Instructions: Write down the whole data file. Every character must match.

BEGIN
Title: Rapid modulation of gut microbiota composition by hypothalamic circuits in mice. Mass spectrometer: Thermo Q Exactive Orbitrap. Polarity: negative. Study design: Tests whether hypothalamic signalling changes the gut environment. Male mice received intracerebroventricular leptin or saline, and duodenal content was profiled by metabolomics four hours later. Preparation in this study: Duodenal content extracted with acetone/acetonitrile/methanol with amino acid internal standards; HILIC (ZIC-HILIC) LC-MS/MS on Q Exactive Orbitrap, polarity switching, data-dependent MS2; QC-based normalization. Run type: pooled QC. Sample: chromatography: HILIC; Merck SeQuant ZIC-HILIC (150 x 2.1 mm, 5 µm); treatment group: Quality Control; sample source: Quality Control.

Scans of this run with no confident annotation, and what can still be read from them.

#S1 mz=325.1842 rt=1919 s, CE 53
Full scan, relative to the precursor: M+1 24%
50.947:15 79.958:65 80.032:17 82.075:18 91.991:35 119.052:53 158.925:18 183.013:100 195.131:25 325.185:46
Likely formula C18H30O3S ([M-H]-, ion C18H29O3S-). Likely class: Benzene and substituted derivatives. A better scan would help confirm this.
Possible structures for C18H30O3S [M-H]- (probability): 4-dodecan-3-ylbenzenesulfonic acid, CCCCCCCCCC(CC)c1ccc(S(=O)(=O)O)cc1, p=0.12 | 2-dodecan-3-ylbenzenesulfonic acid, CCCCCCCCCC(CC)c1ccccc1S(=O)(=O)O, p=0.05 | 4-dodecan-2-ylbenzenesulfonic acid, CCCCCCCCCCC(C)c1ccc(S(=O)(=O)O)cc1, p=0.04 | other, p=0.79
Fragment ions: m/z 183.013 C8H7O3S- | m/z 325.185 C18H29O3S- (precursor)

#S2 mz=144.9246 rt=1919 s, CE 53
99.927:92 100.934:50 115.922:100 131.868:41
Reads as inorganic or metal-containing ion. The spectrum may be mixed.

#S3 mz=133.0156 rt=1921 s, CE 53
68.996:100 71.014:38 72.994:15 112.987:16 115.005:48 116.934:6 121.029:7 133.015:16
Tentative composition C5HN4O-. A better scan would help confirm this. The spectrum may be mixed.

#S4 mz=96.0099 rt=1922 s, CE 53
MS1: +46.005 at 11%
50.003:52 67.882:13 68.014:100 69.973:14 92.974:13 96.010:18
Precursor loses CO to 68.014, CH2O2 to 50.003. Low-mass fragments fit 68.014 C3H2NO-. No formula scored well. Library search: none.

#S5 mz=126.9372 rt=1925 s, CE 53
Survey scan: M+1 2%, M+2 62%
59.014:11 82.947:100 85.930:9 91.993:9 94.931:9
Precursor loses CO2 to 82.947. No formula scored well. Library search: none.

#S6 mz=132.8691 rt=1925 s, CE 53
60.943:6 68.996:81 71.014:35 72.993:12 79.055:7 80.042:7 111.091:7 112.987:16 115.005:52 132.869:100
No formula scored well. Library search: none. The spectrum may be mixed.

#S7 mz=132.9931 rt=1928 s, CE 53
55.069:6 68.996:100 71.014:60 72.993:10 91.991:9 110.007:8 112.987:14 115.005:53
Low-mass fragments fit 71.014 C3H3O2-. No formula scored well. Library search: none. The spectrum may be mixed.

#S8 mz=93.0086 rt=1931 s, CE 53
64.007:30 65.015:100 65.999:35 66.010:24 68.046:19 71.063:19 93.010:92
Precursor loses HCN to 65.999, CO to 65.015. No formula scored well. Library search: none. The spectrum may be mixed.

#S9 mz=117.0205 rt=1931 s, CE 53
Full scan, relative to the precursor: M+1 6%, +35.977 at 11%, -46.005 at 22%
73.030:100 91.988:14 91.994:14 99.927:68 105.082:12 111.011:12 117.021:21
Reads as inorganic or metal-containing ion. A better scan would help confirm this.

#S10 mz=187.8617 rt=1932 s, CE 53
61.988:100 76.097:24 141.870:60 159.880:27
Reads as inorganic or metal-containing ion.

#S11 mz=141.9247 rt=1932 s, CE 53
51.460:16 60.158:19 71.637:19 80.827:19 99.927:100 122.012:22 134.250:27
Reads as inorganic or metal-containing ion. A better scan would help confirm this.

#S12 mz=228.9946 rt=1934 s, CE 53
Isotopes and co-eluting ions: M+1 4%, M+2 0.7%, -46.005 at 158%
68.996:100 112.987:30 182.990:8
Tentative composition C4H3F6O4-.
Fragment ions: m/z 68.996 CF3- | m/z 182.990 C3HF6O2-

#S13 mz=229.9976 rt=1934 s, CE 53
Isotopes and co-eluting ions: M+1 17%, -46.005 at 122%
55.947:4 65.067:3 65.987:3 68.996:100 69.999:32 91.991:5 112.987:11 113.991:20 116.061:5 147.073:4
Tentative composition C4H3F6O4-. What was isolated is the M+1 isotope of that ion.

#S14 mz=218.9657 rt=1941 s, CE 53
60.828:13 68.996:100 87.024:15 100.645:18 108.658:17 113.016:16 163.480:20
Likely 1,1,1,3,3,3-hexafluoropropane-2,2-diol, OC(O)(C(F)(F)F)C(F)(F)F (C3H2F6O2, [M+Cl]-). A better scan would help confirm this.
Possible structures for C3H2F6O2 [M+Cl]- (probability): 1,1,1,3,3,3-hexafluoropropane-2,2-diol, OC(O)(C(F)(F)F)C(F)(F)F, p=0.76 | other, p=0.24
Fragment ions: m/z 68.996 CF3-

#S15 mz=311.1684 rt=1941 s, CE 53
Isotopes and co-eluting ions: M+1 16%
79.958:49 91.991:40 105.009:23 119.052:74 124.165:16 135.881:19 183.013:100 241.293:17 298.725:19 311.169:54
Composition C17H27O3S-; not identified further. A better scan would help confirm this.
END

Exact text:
Title: Rapid modulation of gut microbiota composition by hypothalamic circuits in mice. Mass spectrometer: Thermo Q Exactive Orbitrap. Polarity: negative. Study design: Tests whether hypothalamic signalling changes the gut environment. Male mice received intracerebroventricular leptin or saline, and duodenal content was profiled by metabolomics four hours later. Preparation in this study: Duodenal content extracted with acetone/acetonitrile/methanol with amino acid internal standards; HILIC (ZIC-HILIC) LC-MS/MS on Q Exactive Orbitrap, polarity switching, data-dependent MS2; QC-based normalization. Run type: pooled QC. Sample: chromatography: HILIC; Merck SeQuant ZIC-HILIC (150 x 2.1 mm, 5 µm); treatment group: Quality Control; sample source: Quality Control.

Scans of this run with no confident annotation, and what can still be read from them.

#S1 mz=325.1842 rt=1919 s, CE 53
Full scan, relative to the precursor: M+1 24%
50.947:15 79.958:65 80.032:17 82.075:18 91.991:35 119.052:53 158.925:18 183.013:100 195.131:25 325.185:46
Likely formula C18H30O3S ([M-H]-, ion C18H29O3S-). Likely class: Benzene and substituted derivatives. A better scan would help confirm this.
Possible structures for C18H30O3S [M-H]- (probability): 4-dodecan-3-ylbenzenesulfonic acid, CCCCCCCCCC(CC)c1ccc(S(=O)(=O)O)cc1, p=0.12 | 2-dodecan-3-ylbenzenesulfonic acid, CCCCCCCCCC(CC)c1ccccc1S(=O)(=O)O, p=0.05 | 4-dodecan-2-ylbenzenesulfonic acid, CCCCCCCCCCC(C)c1ccc(S(=O)(=O)O)cc1, p=0.04 | other, p=0.79
Fragment ions: m/z 183.013 C8H7O3S- | m/z 325.185 C18H29O3S- (precursor)

#S2 mz=144.9246 rt=1919 s, CE 53
99.927:92 100.934:50 115.922:100 131.868:41
Reads as inorganic or metal-containing ion. The spectrum may be mixed.

#S3 mz=133.0156 rt=1921 s, CE 53
68.996:100 71.014:38 72.994:15 112.987:16 115.005:48 116.934:6 121.029:7 133.015:16
Tentative composition C5HN4O-. A better scan would help confirm this. The spectrum may be mixed.

#S4 mz=96.0099 rt=1922 s, CE 53
MS1: +46.005 at 11%
50.003:52 67.882:13 68.014:100 69.973:14 92.974:13 96.010:18
Precursor loses CO to 68.014, CH2O2 to 50.003. Low-mass fragments fit 68.014 C3H2NO-. No formula scored well. Library search: none.

#S5 mz=126.9372 rt=1925 s, CE 53
Survey scan: M+1 2%, M+2 62%
59.014:11 82.947:100 85.930:9 91.993:9 94.931:9
Precursor loses CO2 to 82.947. No formula scored well. Library search: none.

#S6 mz=132.8691 rt=1925 s, CE 53
60.943:6 68.996:81 71.014:35 72.993:12 79.055:7 80.042:7 111.091:7 112.987:16 115.005:52 132.869:100
No formula scored well. Library search: none. The spectrum may be mixed.

#S7 mz=132.9931 rt=1928 s, CE 53
55.069:6 68.996:100 71.014:60 72.993:10 91.991:9 110.007:8 112.987:14 115.005:53
Low-mass fragments fit 71.014 C3H3O2-. No formula scored well. Library search: none. The spectrum may be mixed.

#S8 mz=93.0086 rt=1931 s, CE 53
64.007:30 65.015:100 65.999:35 66.010:24 68.046:19 71.063:19 93.010:92
Precursor loses HCN to 65.999, CO to 65.015. No formula scored well. Library search: none. The spectrum may be mixed.

#S9 mz=117.0205 rt=1931 s, CE 53
Full scan, relative to the precursor: M+1 6%, +35.977 at 11%, -46.005 at 22%
73.030:100 91.988:14 91.994:14 99.927:68 105.082:12 111.011:12 117.021:21
Reads as inorganic or metal-containing ion. A better scan would help confirm this.

#S10 mz=187.8617 rt=1932 s, CE 53
61.988:100 76.097:24 141.870:60 159.880:27
Reads as inorganic or metal-containing ion.

#S11 mz=141.9247 rt=1932 s, CE 53
51.460:16 60.158:19 71.637:19 80.827:19 99.927:100 122.012:22 134.250:27
Reads as inorganic or metal-containing ion. A better scan would help confirm this.

#S12 mz=228.9946 rt=1934 s, CE 53
Isotopes and co-eluting ions: M+1 4%, M+2 0.7%, -46.005 at 158%
68.996:100 112.987:30 182.990:8
Tentative composition C4H3F6O4-.
Fragment ions: m/z 68.996 CF3- | m/z 182.990 C3HF6O2-

#S13 mz=229.9976 rt=1934 s, CE 53
Isotopes and co-eluting ions: M+1 17%, -46.005 at 122%
55.947:4 65.067:3 65.987:3 68.996:100 69.999:32 91.991:5 112.987:11 113.991:20 116.061:5 147.073:4
Tentative composition C4H3F6O4-. What was isolated is the M+1 isotope of that ion.

#S14 mz=218.9657 rt=1941 s, CE 53
60.828:13 68.996:100 87.024:15 100.645:18 108.658:17 113.016:16 163.480:20
Likely 1,1,1,3,3,3-hexafluoropropane-2,2-diol, OC(O)(C(F)(F)F)C(F)(F)F (C3H2F6O2, [M+Cl]-). A better scan would help confirm this.
Possible structures for C3H2F6O2 [M+Cl]- (probability): 1,1,1,3,3,3-hexafluoropropane-2,2-diol, OC(O)(C(F)(F)F)C(F)(F)F, p=0.76 | other, p=0.24
Fragment ions: m/z 68.996 CF3-

#S15 mz=311.1684 rt=1941 s, CE 53
Isotopes and co-eluting ions: M+1 16%
79.958:49 91.991:40 105.009:23 119.052:74 124.165:16 135.881:19 183.013:100 241.293:17 298.725:19 311.169:54
Composition C17H27O3S-; not identified further. A better scan would help confirm this.